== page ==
Hezbollah chief Hassan Nasrallah has warned that the militant group is ready for "open war" with Israel, after the killing of one of its leaders in Syria.
Nasrallah blamed Israel for Imad Mughniyeh's assassination
Nasrallah made the declaration during a fiery speech at the funeral of Imad Mughniyeh in Lebanon's capital, Beirut.
There is huge tension in the city, where thousands are attending Mughniyeh's funeral and rivals have held a memorial for ex-PM Rafik Hariri.
It is three years since Hariri was killed, plunging Lebanon into crisis.
Mughniyeh was killed in a car bombing in the Syrian capital, Damascus, on Tuesday.
Correspondents say the events come at a tense time, with no president and no working parliament.
A huge security operation is under way amid fears of clashes between the pro-Syrian Hezbollah supporters and the anti-Syrian Hariri supporters.
About 8,000 army and internal security force troops have been deployed, with the aim of keeping the two factions apart.
The BBC's Mike Sergeant in Beirut says the two events will separate them naturally, but there are fears that people departing from mixed neighbourhoods could clash with rival groups on the streets.
Israel on alert
Mughniyeh's funeral, which Iranian Foreign Minister Manouchehr Mottaki is attending, is taking place in the Hezbollah stronghold of the southern suburbs of Beirut.
Speaking to the crowds of mourners via a giant video screen, Nasrallah blamed Israel for his death and said its war against the Jewish state was not over.
"Zionists, if you want this sort of open war, then let the whole world hear, so be it!" he declared.
Nasrallah said that Israel thought that Mughniyeh's death "would lead to the destruction of the resistance... but they are wrong".
He insisted: "The blood of Imad Mughniyeh will make them [Israel] withdraw from existence."
Israel has rejected Hezbollah's claims that it is responsible for Mughniyeh's assassination, but nonetheless has put its embassies and other missions around the world on high alert and boosted troop deployments on the Lebanese border.
Security sources said the alert could remain in force for weeks or even months.
Call for unity
Lebanon has been experiencing some of its worst internal violence since the assassination of Mr Hariri in a Beirut car bombing sparked a political crisis three years ago.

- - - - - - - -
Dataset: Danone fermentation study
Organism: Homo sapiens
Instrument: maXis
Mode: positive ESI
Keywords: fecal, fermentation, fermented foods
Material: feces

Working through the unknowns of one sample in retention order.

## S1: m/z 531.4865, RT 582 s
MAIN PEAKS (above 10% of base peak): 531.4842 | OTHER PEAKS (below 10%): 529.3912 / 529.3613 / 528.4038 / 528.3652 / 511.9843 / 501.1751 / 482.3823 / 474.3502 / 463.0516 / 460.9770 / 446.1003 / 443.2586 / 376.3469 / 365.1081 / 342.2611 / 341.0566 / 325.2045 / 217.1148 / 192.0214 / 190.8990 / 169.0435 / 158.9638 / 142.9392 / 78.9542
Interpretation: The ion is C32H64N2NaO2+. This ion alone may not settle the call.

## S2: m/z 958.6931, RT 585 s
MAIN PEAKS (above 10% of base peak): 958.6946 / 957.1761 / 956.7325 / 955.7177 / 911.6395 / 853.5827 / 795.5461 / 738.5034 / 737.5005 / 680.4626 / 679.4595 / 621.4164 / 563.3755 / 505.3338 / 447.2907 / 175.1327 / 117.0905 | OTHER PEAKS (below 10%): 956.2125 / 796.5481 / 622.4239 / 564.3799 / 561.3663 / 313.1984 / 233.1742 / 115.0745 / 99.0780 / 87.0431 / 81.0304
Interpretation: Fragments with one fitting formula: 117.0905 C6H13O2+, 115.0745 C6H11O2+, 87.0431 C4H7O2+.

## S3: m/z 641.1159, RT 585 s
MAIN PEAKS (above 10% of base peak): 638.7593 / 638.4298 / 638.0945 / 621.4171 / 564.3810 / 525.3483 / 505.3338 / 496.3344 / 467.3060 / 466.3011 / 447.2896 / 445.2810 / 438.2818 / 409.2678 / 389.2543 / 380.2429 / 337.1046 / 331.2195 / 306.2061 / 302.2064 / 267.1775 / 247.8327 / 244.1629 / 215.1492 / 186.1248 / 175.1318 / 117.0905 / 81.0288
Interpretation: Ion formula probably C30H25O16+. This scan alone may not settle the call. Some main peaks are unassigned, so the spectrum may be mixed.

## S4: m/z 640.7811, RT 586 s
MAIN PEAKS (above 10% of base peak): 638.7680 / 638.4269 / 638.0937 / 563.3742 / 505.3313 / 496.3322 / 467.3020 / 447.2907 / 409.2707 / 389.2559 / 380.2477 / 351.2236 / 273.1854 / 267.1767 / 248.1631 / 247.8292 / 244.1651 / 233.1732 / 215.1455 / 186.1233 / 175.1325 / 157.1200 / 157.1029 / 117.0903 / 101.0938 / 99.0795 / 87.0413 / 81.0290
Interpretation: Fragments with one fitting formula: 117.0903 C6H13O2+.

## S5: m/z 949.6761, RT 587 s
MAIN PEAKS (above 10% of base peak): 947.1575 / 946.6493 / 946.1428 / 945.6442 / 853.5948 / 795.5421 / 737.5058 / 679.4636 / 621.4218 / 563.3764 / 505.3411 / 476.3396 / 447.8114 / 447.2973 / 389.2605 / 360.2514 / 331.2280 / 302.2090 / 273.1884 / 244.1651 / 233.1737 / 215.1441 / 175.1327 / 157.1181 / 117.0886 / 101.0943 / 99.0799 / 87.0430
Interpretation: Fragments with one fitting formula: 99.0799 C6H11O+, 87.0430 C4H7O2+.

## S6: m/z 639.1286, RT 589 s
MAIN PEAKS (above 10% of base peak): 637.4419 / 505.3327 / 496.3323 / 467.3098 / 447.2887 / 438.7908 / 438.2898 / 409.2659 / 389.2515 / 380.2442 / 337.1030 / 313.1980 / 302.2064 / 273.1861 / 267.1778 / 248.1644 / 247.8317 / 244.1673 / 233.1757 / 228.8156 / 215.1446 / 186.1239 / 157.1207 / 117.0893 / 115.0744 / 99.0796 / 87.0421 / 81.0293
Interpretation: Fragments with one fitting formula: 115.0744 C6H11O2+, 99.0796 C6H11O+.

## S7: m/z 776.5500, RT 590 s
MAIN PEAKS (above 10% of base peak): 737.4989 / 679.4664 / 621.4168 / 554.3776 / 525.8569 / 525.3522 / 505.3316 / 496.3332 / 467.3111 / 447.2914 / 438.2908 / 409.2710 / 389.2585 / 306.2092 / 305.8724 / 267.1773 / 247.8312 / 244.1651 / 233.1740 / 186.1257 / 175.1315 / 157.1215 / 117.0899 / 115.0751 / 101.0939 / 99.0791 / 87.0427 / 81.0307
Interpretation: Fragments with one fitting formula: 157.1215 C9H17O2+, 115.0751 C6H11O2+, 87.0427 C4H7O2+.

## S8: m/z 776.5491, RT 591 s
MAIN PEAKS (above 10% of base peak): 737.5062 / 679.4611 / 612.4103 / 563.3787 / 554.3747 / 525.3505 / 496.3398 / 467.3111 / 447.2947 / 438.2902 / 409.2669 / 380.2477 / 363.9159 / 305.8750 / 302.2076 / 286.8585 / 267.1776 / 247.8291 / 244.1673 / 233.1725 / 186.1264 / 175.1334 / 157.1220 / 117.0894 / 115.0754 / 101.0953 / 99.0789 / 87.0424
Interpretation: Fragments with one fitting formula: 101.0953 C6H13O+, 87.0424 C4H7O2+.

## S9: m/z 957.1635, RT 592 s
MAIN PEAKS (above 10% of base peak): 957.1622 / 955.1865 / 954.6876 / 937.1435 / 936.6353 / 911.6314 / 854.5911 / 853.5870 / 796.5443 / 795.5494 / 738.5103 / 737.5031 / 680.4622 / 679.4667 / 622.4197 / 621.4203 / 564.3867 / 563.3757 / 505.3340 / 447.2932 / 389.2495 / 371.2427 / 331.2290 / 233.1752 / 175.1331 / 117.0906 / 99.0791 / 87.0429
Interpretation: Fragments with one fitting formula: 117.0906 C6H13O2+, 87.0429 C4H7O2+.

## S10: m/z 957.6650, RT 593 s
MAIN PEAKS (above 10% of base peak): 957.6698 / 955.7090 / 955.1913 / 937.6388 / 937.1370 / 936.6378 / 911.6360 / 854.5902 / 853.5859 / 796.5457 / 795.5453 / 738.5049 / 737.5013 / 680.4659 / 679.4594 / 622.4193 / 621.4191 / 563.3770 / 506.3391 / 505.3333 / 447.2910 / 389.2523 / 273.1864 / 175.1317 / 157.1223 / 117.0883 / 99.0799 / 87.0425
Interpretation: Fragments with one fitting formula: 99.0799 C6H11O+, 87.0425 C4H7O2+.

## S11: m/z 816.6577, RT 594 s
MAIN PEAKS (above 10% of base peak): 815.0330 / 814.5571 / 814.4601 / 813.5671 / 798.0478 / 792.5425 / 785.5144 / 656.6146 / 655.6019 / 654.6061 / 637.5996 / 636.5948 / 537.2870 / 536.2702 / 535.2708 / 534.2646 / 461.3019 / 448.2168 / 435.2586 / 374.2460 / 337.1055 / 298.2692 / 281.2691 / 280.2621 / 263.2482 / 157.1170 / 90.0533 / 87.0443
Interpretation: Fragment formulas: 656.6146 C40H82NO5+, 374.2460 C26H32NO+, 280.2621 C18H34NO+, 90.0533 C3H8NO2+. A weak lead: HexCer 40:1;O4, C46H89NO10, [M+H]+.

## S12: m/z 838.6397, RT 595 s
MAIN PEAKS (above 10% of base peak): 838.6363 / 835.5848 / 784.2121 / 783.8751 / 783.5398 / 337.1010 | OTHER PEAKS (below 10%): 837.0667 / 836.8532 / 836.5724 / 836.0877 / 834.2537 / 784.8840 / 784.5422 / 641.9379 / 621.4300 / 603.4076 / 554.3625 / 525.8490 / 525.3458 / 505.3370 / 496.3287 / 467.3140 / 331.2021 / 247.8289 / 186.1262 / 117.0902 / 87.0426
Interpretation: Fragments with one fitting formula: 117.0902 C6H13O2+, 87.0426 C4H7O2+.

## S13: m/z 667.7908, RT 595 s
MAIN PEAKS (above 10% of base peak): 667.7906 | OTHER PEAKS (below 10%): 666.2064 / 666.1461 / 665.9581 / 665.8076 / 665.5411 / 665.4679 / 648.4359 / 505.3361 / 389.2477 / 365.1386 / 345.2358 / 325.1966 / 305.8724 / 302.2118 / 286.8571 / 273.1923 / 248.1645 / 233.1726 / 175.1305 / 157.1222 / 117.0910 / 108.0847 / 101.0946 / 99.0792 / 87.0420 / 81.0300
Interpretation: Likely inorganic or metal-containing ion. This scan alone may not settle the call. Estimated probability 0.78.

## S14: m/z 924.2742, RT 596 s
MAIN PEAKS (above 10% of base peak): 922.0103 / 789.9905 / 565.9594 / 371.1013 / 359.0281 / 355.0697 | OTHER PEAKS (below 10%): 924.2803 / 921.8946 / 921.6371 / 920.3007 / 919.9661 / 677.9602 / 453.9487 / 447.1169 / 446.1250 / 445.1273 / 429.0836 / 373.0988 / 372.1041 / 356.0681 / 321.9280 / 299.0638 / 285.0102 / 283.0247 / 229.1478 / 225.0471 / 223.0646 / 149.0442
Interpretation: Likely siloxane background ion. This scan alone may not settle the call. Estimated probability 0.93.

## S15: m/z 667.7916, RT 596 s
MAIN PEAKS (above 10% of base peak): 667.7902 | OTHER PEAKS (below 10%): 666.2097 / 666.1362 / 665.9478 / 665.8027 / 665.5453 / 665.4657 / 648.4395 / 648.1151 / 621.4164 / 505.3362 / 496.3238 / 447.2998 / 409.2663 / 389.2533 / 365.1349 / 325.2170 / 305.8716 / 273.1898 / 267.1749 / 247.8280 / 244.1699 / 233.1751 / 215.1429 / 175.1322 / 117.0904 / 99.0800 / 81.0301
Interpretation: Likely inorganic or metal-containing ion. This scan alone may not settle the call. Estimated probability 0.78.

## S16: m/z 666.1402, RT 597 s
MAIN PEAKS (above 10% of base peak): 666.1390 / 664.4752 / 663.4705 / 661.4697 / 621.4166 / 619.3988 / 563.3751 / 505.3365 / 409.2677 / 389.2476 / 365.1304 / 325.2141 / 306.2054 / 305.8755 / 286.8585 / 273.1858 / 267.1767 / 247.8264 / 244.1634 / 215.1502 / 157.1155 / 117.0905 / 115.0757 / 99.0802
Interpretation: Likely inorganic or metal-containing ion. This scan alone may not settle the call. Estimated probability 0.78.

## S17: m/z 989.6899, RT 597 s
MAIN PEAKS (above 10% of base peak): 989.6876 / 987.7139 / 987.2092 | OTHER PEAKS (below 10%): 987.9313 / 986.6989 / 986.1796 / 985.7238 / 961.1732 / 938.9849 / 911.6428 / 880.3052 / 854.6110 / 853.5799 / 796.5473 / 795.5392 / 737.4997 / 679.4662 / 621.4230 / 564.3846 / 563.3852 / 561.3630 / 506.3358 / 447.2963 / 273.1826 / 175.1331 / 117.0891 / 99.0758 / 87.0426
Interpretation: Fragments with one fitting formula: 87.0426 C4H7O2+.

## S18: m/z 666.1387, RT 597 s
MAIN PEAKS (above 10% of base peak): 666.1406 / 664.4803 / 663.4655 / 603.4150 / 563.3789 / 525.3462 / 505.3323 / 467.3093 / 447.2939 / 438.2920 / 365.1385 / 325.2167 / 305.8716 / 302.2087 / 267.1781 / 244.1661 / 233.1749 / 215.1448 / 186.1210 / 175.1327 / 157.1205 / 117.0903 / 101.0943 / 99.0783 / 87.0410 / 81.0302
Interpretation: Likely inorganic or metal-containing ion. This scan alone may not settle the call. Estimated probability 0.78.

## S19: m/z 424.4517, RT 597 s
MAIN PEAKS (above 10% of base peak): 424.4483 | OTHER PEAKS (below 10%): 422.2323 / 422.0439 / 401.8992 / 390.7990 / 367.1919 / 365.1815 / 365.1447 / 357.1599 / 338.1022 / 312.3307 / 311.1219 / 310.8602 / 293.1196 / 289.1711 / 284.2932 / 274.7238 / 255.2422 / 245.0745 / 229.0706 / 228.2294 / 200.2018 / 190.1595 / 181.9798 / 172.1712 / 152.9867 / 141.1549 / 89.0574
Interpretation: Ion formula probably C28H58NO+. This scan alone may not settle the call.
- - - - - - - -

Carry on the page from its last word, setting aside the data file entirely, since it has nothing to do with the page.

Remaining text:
His murder led to massive domestic and international pressure which forced Syria to withdraw its troops from Lebanon after a presence of 29 years.
Three years on, thousands of Lebanese braved the pouring rain to gather on Martyrs' Square in Beirut's city centre where Mr Hariri is buried.
Many carried flags and photos of Mr Hariri and other anti-Syrian politicians killed in recent years in attacks.
To symbolise the unity of Lebanon's religious communities, church bells rang out at the same time as the Muslim call to prayer.
Lebanese Culture Minister Tarek Mitri made an appeal for national unity.
"The hazard of history has made it such that a large number of Lebanese will be commemorating the loss of Prime Minister Hariri while others will be mourning, a large number of Lebanese too, would be mourning one of the leaders of Hezbollah," he said.
"Let us hope that this will not be a divisive factor, another divisive factor, in Lebanon. We need to heal our divisions, we need to transcend what divides us."
But our correspondent in Beirut says that in recent days, the political rhetoric has been getting sharper on all sides and has now been joined by heightened emotions following the killing of Mughniyeh.
'Murderer and terrorist'
Mughniyeh, in his late 40s, had been variously described as special operations or intelligence chief of Hezbollah's secretive military wing, the Islamic Resistance.
He was top of the US "most wanted" list until he was replaced by Osama Bin Laden and other al-Qaeda leaders following the 11 September 2001 attacks.
Analysts say his death is a significant blow to Hezbollah, which battled Israel in the 2006 Lebanon war with help from its Iranian and Syrian backers.
Hezbollah was founded in 1982 by a group of Shia Muslim clerics after the Israeli invasion of Lebanon. It has emerged in recent years as a major political and military force in Lebanon, after military successes against Israel.